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BP Exec: Gulf Accident Could Be Bigger Than Exxon Valdez

A top executive of British Petroleum said it could take about a week to determine if a 100-ton containment box being readied in the Gulf of Mexico will stem the flow of crude from a blown-out drilling well.

Robert Dudley, executive vice president for the Americas and Asia, says the technology has not been tested in deep ocean waters.

In a speech to Boston College's Chief Executives' Club of Boston on Thursday, Dudley said BP is also looking at other ways to plug the wellhead. If none of those alternatives work, he said it will take almost three months to finish drilling a relief well.

"And so we could be looking at a spill of 5,000 barrels a day up until that point," Dudley said, "in what I think is a worst scenario."

In that case, about 19 million gallons would have spewed from the wellhead over that time period — 8 million more than spilled in the Exxon Valdez disaster in 1989.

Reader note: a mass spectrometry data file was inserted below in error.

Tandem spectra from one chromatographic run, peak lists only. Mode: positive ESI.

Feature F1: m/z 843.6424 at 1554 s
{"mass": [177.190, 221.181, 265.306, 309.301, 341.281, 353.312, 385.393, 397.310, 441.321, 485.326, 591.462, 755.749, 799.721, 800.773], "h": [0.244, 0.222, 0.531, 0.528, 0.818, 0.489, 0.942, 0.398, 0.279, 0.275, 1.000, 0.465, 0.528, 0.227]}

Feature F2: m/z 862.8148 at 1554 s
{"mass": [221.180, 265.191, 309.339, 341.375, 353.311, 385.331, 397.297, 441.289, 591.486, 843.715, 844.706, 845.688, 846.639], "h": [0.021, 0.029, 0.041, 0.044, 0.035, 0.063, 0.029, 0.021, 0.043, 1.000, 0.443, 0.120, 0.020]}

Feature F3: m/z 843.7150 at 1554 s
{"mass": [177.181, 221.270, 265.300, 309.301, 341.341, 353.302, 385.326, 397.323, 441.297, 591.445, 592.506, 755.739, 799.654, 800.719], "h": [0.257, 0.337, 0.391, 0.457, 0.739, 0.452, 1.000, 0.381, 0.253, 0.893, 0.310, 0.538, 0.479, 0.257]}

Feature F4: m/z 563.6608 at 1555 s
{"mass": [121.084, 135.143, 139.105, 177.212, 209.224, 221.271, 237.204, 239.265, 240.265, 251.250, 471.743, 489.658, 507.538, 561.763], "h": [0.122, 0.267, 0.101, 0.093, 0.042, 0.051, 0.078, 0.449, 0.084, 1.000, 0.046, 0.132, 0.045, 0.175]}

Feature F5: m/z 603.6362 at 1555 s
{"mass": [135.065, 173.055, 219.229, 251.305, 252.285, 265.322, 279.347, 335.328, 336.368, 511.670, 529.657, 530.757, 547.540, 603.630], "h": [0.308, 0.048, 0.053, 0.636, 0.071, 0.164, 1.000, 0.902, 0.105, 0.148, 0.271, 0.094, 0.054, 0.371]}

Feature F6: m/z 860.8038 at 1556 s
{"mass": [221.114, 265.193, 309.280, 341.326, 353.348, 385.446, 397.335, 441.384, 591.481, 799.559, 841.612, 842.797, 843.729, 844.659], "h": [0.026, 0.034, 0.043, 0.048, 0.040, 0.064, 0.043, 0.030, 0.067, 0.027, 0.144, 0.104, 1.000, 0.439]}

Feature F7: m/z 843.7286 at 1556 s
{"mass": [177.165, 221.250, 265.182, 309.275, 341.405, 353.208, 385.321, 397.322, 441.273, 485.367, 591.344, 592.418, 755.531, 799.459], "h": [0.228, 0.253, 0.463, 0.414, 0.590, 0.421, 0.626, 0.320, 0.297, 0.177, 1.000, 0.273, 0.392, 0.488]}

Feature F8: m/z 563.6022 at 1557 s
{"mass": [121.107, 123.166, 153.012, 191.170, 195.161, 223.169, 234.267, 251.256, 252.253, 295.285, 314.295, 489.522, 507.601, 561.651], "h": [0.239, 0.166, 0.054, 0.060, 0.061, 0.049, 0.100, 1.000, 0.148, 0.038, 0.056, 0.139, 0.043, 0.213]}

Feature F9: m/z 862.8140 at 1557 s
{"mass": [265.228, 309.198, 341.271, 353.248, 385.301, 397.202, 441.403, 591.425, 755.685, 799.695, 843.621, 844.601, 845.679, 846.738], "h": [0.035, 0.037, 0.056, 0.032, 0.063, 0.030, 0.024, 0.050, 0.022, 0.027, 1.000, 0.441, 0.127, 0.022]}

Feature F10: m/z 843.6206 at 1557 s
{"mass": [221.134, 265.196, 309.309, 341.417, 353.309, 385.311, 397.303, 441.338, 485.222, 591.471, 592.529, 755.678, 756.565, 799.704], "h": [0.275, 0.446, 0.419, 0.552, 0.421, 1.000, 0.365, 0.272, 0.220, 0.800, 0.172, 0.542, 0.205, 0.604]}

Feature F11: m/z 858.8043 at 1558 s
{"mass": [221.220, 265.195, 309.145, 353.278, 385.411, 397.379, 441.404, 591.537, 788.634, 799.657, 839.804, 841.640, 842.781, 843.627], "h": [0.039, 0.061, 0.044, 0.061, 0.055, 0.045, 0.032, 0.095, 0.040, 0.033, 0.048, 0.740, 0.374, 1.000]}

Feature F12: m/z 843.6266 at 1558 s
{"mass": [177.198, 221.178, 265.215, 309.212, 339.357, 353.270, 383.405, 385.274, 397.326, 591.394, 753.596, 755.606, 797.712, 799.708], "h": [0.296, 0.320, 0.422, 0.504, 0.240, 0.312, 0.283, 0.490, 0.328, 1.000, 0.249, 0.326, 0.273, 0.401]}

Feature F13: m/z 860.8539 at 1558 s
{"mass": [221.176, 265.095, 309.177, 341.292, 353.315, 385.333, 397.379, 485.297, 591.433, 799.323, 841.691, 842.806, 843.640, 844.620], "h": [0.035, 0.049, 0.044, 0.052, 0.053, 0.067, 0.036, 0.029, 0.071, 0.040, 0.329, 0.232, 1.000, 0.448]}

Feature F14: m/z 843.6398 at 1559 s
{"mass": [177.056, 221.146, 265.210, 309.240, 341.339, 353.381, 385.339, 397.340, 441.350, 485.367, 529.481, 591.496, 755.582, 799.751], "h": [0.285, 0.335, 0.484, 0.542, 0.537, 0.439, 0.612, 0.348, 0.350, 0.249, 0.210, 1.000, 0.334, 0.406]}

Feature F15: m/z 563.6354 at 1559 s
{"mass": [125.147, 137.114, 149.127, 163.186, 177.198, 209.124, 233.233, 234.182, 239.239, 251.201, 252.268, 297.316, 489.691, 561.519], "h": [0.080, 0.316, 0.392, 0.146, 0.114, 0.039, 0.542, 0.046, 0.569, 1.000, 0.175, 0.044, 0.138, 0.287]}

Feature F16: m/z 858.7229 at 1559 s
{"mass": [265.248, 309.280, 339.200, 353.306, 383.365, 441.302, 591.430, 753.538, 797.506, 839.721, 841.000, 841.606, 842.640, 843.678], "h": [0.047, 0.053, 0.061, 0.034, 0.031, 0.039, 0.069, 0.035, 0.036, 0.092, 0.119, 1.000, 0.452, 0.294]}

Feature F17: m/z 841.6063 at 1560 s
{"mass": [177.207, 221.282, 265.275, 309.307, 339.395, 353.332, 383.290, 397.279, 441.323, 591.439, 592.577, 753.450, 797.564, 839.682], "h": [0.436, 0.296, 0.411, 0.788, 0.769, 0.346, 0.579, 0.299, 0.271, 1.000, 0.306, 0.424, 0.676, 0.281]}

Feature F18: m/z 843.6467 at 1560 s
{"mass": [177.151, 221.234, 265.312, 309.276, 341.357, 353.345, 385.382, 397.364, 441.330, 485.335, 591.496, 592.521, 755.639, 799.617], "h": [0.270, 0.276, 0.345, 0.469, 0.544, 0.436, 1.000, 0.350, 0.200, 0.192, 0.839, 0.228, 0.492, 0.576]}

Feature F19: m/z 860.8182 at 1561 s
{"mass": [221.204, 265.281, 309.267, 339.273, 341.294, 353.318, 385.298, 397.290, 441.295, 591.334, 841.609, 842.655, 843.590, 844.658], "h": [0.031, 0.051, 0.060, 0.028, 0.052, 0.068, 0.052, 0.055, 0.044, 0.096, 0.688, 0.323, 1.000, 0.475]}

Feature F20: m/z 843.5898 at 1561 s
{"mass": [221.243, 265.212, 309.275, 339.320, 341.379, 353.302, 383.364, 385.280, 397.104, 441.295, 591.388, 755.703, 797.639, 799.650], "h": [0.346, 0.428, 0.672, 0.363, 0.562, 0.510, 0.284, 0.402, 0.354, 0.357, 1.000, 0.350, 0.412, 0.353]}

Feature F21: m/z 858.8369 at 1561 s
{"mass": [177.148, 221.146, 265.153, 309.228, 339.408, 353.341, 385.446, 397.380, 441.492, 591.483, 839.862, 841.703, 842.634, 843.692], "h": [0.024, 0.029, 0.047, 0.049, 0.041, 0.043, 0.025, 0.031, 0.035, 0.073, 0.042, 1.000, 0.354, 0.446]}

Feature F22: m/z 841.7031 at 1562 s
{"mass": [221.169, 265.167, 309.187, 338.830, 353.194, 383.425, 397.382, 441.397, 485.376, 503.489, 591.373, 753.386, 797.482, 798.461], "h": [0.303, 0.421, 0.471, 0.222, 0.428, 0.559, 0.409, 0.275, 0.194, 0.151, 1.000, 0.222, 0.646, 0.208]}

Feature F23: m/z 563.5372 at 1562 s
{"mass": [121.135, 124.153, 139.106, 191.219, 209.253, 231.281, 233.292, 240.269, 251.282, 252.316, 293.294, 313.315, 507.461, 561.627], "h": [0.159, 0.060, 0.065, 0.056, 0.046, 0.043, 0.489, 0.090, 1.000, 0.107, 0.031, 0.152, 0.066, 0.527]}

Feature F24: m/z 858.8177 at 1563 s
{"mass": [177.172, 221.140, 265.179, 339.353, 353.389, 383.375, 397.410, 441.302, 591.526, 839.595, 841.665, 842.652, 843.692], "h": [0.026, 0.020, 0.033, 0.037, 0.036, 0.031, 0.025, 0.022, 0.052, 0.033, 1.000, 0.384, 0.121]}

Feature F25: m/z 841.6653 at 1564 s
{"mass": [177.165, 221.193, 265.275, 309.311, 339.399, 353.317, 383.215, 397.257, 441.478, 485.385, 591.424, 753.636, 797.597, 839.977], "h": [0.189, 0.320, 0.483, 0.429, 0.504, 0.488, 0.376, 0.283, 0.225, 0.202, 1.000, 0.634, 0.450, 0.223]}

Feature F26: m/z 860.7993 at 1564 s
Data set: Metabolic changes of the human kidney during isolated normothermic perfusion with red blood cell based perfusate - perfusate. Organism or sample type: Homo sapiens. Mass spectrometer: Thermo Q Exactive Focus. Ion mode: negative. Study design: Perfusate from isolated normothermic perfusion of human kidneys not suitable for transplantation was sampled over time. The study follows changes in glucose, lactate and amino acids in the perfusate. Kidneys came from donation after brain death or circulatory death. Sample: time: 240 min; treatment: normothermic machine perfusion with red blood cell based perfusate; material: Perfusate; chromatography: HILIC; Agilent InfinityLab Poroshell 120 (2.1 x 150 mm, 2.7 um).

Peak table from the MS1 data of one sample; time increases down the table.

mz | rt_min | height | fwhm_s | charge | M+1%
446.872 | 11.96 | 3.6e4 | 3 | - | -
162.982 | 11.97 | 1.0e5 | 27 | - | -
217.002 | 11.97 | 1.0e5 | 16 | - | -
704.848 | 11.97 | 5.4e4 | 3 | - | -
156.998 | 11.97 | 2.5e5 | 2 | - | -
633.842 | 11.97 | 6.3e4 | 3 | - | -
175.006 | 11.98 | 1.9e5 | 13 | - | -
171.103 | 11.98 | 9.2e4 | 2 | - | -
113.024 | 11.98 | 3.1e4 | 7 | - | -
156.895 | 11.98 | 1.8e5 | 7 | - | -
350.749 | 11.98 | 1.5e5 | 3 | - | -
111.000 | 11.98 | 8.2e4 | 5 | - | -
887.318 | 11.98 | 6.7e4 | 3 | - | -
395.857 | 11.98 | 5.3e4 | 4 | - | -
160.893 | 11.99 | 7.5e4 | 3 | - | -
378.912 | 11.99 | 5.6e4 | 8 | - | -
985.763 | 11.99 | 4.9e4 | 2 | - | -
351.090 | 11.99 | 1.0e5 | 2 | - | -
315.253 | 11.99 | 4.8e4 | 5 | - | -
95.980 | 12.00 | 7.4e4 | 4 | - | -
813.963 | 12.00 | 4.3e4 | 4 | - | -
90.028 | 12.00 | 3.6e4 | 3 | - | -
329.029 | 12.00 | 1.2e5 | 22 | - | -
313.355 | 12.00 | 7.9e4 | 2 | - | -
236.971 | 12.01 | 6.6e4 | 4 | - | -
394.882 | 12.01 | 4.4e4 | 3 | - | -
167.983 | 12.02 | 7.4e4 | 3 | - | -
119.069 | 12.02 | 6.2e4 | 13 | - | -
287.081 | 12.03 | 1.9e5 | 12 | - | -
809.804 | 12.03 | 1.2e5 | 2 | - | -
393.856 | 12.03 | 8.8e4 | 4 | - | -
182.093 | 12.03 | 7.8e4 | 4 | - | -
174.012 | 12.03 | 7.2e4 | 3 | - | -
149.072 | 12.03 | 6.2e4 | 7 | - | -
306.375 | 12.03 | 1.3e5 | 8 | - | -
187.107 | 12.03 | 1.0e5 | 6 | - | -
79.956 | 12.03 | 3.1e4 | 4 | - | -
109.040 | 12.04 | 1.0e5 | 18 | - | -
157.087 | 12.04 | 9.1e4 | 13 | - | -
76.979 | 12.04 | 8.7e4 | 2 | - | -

Dudley said the Gulf accident is different. He said this oil has more gas in it, which evaporates, and that the warmer water — compared to that of the Prince William Sound in Alaska — makes this oil easier to disperse.

Speaking to reporters after the Boston speech, Dudley also said his company is prepared to meet all financial obligations resulting from the spill. He said the petrochemical giant would not "hide behind" a federal law that caps liability at $75 million.

The BP executive said the Gulf accident will change the offshore oil industry "forever."

This program aired on May 6, 2010. The audio for this program is not available.

Curt Nickisch Twitter Business & Technology Reporter
Curt Nickisch was formerly WBUR's business and technology reporter.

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